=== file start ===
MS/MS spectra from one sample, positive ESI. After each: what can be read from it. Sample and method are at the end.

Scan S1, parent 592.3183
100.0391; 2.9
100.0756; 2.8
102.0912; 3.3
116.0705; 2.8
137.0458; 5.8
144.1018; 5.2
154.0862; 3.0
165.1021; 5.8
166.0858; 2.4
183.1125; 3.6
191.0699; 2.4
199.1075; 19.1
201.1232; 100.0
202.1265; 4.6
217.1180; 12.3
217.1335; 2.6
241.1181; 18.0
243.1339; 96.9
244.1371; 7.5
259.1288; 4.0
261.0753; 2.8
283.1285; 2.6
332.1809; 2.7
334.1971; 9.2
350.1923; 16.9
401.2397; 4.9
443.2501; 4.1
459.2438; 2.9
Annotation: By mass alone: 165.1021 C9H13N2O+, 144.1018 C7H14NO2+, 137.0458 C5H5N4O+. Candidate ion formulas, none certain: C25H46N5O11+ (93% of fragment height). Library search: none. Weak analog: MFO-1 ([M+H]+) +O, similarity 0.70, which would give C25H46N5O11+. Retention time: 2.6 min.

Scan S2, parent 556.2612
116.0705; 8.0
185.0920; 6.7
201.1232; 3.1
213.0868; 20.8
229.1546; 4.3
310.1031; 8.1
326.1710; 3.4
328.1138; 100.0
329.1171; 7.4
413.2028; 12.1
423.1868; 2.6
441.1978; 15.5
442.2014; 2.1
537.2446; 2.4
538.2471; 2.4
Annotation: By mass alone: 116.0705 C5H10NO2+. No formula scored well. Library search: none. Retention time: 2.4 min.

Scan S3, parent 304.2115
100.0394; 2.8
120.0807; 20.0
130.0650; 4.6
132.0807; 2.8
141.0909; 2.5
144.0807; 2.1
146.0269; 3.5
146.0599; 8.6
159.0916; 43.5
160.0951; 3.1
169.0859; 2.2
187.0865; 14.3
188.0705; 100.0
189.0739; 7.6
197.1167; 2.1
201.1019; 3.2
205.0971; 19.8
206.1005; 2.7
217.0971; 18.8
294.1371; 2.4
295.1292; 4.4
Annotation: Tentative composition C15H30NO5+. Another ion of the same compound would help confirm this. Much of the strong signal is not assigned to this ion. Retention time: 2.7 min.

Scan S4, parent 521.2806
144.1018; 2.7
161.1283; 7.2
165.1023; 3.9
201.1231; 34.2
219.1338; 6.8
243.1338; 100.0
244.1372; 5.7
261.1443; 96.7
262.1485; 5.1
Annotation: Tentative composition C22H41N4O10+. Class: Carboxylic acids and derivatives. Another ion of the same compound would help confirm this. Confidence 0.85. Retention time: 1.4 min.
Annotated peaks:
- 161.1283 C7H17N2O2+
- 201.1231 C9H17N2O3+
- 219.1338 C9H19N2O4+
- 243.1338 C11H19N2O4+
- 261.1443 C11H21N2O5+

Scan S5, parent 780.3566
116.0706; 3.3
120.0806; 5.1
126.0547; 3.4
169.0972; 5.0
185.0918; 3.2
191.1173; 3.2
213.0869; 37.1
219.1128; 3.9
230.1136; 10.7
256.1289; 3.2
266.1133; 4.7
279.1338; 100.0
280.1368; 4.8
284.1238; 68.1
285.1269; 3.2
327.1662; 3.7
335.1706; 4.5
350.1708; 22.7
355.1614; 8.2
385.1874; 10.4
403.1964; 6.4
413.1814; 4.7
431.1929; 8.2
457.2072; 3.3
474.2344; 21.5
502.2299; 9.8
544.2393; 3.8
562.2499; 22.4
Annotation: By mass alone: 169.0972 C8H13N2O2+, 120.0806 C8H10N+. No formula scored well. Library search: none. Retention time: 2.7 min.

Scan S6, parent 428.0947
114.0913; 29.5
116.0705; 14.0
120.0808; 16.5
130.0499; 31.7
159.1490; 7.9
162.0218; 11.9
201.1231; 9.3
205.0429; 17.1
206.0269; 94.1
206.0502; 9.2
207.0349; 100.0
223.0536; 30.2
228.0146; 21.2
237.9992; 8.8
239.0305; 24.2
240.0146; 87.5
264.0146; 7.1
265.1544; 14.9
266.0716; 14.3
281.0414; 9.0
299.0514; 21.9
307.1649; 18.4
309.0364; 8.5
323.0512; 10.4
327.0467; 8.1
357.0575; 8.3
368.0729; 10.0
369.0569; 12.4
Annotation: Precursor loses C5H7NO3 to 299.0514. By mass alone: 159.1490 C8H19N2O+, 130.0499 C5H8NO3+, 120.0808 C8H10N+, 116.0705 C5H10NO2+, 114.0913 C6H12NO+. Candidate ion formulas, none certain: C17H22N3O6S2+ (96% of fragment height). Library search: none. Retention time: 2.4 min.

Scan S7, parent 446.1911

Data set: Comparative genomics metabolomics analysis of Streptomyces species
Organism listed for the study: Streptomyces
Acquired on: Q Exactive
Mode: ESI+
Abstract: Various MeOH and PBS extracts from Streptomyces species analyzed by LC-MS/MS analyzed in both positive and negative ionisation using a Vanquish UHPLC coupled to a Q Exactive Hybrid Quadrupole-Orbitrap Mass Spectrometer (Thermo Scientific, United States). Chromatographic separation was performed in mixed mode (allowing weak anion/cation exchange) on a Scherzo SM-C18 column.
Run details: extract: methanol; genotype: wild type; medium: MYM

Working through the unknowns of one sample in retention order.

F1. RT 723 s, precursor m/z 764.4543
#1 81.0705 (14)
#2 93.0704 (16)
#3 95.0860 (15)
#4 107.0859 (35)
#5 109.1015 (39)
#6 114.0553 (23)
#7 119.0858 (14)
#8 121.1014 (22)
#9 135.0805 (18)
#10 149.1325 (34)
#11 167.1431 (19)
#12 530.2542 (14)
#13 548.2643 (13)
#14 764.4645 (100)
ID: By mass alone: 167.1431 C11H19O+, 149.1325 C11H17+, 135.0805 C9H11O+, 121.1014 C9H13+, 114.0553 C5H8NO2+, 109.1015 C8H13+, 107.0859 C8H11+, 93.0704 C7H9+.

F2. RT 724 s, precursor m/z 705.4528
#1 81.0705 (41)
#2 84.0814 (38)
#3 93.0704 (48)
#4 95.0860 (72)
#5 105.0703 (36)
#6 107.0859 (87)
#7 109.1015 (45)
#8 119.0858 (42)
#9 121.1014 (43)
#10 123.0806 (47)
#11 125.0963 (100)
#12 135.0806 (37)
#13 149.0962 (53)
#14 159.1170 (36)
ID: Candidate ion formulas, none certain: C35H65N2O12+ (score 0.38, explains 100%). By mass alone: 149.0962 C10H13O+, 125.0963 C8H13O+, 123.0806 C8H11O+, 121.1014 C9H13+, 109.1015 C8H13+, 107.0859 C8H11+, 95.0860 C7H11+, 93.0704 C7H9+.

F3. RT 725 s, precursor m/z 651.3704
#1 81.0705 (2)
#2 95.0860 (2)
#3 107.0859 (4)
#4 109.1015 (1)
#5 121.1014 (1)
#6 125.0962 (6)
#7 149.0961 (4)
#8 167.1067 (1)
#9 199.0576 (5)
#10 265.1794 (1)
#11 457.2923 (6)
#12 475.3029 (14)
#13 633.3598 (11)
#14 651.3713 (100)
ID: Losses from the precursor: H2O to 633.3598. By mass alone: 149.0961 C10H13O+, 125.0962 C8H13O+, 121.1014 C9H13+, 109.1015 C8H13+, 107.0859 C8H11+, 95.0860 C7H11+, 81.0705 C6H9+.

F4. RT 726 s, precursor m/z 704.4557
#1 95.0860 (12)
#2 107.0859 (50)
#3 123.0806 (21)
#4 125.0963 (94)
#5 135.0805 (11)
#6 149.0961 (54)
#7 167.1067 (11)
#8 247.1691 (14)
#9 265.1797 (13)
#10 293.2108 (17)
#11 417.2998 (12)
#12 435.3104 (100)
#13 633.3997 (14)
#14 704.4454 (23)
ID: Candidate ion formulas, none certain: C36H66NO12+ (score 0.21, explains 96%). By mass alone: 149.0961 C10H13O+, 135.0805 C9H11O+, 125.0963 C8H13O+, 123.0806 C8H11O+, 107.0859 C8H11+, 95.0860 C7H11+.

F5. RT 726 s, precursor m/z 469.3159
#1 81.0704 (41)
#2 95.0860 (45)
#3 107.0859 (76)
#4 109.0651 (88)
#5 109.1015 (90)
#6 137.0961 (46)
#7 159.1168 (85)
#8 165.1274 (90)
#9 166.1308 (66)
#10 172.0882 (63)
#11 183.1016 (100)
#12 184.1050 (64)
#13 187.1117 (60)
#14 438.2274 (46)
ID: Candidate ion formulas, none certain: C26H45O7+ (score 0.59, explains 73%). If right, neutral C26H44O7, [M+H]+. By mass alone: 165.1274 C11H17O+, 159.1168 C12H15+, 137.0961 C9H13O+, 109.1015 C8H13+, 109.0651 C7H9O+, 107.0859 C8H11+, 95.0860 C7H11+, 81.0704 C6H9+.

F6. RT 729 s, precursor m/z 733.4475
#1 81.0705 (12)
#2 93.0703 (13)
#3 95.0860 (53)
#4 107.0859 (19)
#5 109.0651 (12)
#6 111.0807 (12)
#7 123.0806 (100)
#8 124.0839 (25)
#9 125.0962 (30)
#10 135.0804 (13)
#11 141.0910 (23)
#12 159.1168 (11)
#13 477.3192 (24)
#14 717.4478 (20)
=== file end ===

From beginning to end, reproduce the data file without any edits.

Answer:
MS/MS spectra from one sample, positive ESI. After each: what can be read from it. Sample and method are at the end.

Scan S1, parent 592.3183
100.0391; 2.9
100.0756; 2.8
102.0912; 3.3
116.0705; 2.8
137.0458; 5.8
144.1018; 5.2
154.0862; 3.0
165.1021; 5.8
166.0858; 2.4
183.1125; 3.6
191.0699; 2.4
199.1075; 19.1
201.1232; 100.0
202.1265; 4.6
217.1180; 12.3
217.1335; 2.6
241.1181; 18.0
243.1339; 96.9
244.1371; 7.5
259.1288; 4.0
261.0753; 2.8
283.1285; 2.6
332.1809; 2.7
334.1971; 9.2
350.1923; 16.9
401.2397; 4.9
443.2501; 4.1
459.2438; 2.9
Annotation: By mass alone: 165.1021 C9H13N2O+, 144.1018 C7H14NO2+, 137.0458 C5H5N4O+. Candidate ion formulas, none certain: C25H46N5O11+ (93% of fragment height). Library search: none. Weak analog: MFO-1 ([M+H]+) +O, similarity 0.70, which would give C25H46N5O11+. Retention time: 2.6 min.

Scan S2, parent 556.2612
116.0705; 8.0
185.0920; 6.7
201.1232; 3.1
213.0868; 20.8
229.1546; 4.3
310.1031; 8.1
326.1710; 3.4
328.1138; 100.0
329.1171; 7.4
413.2028; 12.1
423.1868; 2.6
441.1978; 15.5
442.2014; 2.1
537.2446; 2.4
538.2471; 2.4
Annotation: By mass alone: 116.0705 C5H10NO2+. No formula scored well. Library search: none. Retention time: 2.4 min.

Scan S3, parent 304.2115
100.0394; 2.8
120.0807; 20.0
130.0650; 4.6
132.0807; 2.8
141.0909; 2.5
144.0807; 2.1
146.0269; 3.5
146.0599; 8.6
159.0916; 43.5
160.0951; 3.1
169.0859; 2.2
187.0865; 14.3
188.0705; 100.0
189.0739; 7.6
197.1167; 2.1
201.1019; 3.2
205.0971; 19.8
206.1005; 2.7
217.0971; 18.8
294.1371; 2.4
295.1292; 4.4
Annotation: Tentative composition C15H30NO5+. Another ion of the same compound would help confirm this. Much of the strong signal is not assigned to this ion. Retention time: 2.7 min.

Scan S4, parent 521.2806
144.1018; 2.7
161.1283; 7.2
165.1023; 3.9
201.1231; 34.2
219.1338; 6.8
243.1338; 100.0
244.1372; 5.7
261.1443; 96.7
262.1485; 5.1
Annotation: Tentative composition C22H41N4O10+. Class: Carboxylic acids and derivatives. Another ion of the same compound would help confirm this. Confidence 0.85. Retention time: 1.4 min.
Annotated peaks:
- 161.1283 C7H17N2O2+
- 201.1231 C9H17N2O3+
- 219.1338 C9H19N2O4+
- 243.1338 C11H19N2O4+
- 261.1443 C11H21N2O5+

Scan S5, parent 780.3566
116.0706; 3.3
120.0806; 5.1
126.0547; 3.4
169.0972; 5.0
185.0918; 3.2
191.1173; 3.2
213.0869; 37.1
219.1128; 3.9
230.1136; 10.7
256.1289; 3.2
266.1133; 4.7
279.1338; 100.0
280.1368; 4.8
284.1238; 68.1
285.1269; 3.2
327.1662; 3.7
335.1706; 4.5
350.1708; 22.7
355.1614; 8.2
385.1874; 10.4
403.1964; 6.4
413.1814; 4.7
431.1929; 8.2
457.2072; 3.3
474.2344; 21.5
502.2299; 9.8
544.2393; 3.8
562.2499; 22.4
Annotation: By mass alone: 169.0972 C8H13N2O2+, 120.0806 C8H10N+. No formula scored well. Library search: none. Retention time: 2.7 min.

Scan S6, parent 428.0947
114.0913; 29.5
116.0705; 14.0
120.0808; 16.5
130.0499; 31.7
159.1490; 7.9
162.0218; 11.9
201.1231; 9.3
205.0429; 17.1
206.0269; 94.1
206.0502; 9.2
207.0349; 100.0
223.0536; 30.2
228.0146; 21.2
237.9992; 8.8
239.0305; 24.2
240.0146; 87.5
264.0146; 7.1
265.1544; 14.9
266.0716; 14.3
281.0414; 9.0
299.0514; 21.9
307.1649; 18.4
309.0364; 8.5
323.0512; 10.4
327.0467; 8.1
357.0575; 8.3
368.0729; 10.0
369.0569; 12.4
Annotation: Precursor loses C5H7NO3 to 299.0514. By mass alone: 159.1490 C8H19N2O+, 130.0499 C5H8NO3+, 120.0808 C8H10N+, 116.0705 C5H10NO2+, 114.0913 C6H12NO+. Candidate ion formulas, none certain: C17H22N3O6S2+ (96% of fragment height). Library search: none. Retention time: 2.4 min.

Scan S7, parent 446.1911

Data set: Comparative genomics metabolomics analysis of Streptomyces species
Organism listed for the study: Streptomyces
Acquired on: Q Exactive
Mode: ESI+
Abstract: Various MeOH and PBS extracts from Streptomyces species analyzed by LC-MS/MS analyzed in both positive and negative ionisation using a Vanquish UHPLC coupled to a Q Exactive Hybrid Quadrupole-Orbitrap Mass Spectrometer (Thermo Scientific, United States). Chromatographic separation was performed in mixed mode (allowing weak anion/cation exchange) on a Scherzo SM-C18 column.
Run details: extract: methanol; genotype: wild type; medium: MYM

Working through the unknowns of one sample in retention order.

F1. RT 723 s, precursor m/z 764.4543
#1 81.0705 (14)
#2 93.0704 (16)
#3 95.0860 (15)
#4 107.0859 (35)
#5 109.1015 (39)
#6 114.0553 (23)
#7 119.0858 (14)
#8 121.1014 (22)
#9 135.0805 (18)
#10 149.1325 (34)
#11 167.1431 (19)
#12 530.2542 (14)
#13 548.2643 (13)
#14 764.4645 (100)
ID: By mass alone: 167.1431 C11H19O+, 149.1325 C11H17+, 135.0805 C9H11O+, 121.1014 C9H13+, 114.0553 C5H8NO2+, 109.1015 C8H13+, 107.0859 C8H11+, 93.0704 C7H9+.

F2. RT 724 s, precursor m/z 705.4528
#1 81.0705 (41)
#2 84.0814 (38)
#3 93.0704 (48)
#4 95.0860 (72)
#5 105.0703 (36)
#6 107.0859 (87)
#7 109.1015 (45)
#8 119.0858 (42)
#9 121.1014 (43)
#10 123.0806 (47)
#11 125.0963 (100)
#12 135.0806 (37)
#13 149.0962 (53)
#14 159.1170 (36)
ID: Candidate ion formulas, none certain: C35H65N2O12+ (score 0.38, explains 100%). By mass alone: 149.0962 C10H13O+, 125.0963 C8H13O+, 123.0806 C8H11O+, 121.1014 C9H13+, 109.1015 C8H13+, 107.0859 C8H11+, 95.0860 C7H11+, 93.0704 C7H9+.

F3. RT 725 s, precursor m/z 651.3704
#1 81.0705 (2)
#2 95.0860 (2)
#3 107.0859 (4)
#4 109.1015 (1)
#5 121.1014 (1)
#6 125.0962 (6)
#7 149.0961 (4)
#8 167.1067 (1)
#9 199.0576 (5)
#10 265.1794 (1)
#11 457.2923 (6)
#12 475.3029 (14)
#13 633.3598 (11)
#14 651.3713 (100)
ID: Losses from the precursor: H2O to 633.3598. By mass alone: 149.0961 C10H13O+, 125.0962 C8H13O+, 121.1014 C9H13+, 109.1015 C8H13+, 107.0859 C8H11+, 95.0860 C7H11+, 81.0705 C6H9+.

F4. RT 726 s, precursor m/z 704.4557
#1 95.0860 (12)
#2 107.0859 (50)
#3 123.0806 (21)
#4 125.0963 (94)
#5 135.0805 (11)
#6 149.0961 (54)
#7 167.1067 (11)
#8 247.1691 (14)
#9 265.1797 (13)
#10 293.2108 (17)
#11 417.2998 (12)
#12 435.3104 (100)
#13 633.3997 (14)
#14 704.4454 (23)
ID: Candidate ion formulas, none certain: C36H66NO12+ (score 0.21, explains 96%). By mass alone: 149.0961 C10H13O+, 135.0805 C9H11O+, 125.0963 C8H13O+, 123.0806 C8H11O+, 107.0859 C8H11+, 95.0860 C7H11+.

F5. RT 726 s, precursor m/z 469.3159
#1 81.0704 (41)
#2 95.0860 (45)
#3 107.0859 (76)
#4 109.0651 (88)
#5 109.1015 (90)
#6 137.0961 (46)
#7 159.1168 (85)
#8 165.1274 (90)
#9 166.1308 (66)
#10 172.0882 (63)
#11 183.1016 (100)
#12 184.1050 (64)
#13 187.1117 (60)
#14 438.2274 (46)
ID: Candidate ion formulas, none certain: C26H45O7+ (score 0.59, explains 73%). If right, neutral C26H44O7, [M+H]+. By mass alone: 165.1274 C11H17O+, 159.1168 C12H15+, 137.0961 C9H13O+, 109.1015 C8H13+, 109.0651 C7H9O+, 107.0859 C8H11+, 95.0860 C7H11+, 81.0704 C6H9+.

F6. RT 729 s, precursor m/z 733.4475
#1 81.0705 (12)
#2 93.0703 (13)
#3 95.0860 (53)
#4 107.0859 (19)
#5 109.0651 (12)
#6 111.0807 (12)
#7 123.0806 (100)
#8 124.0839 (25)
#9 125.0962 (30)
#10 135.0804 (13)
#11 141.0910 (23)
#12 159.1168 (11)
#13 477.3192 (24)
#14 717.4478 (20)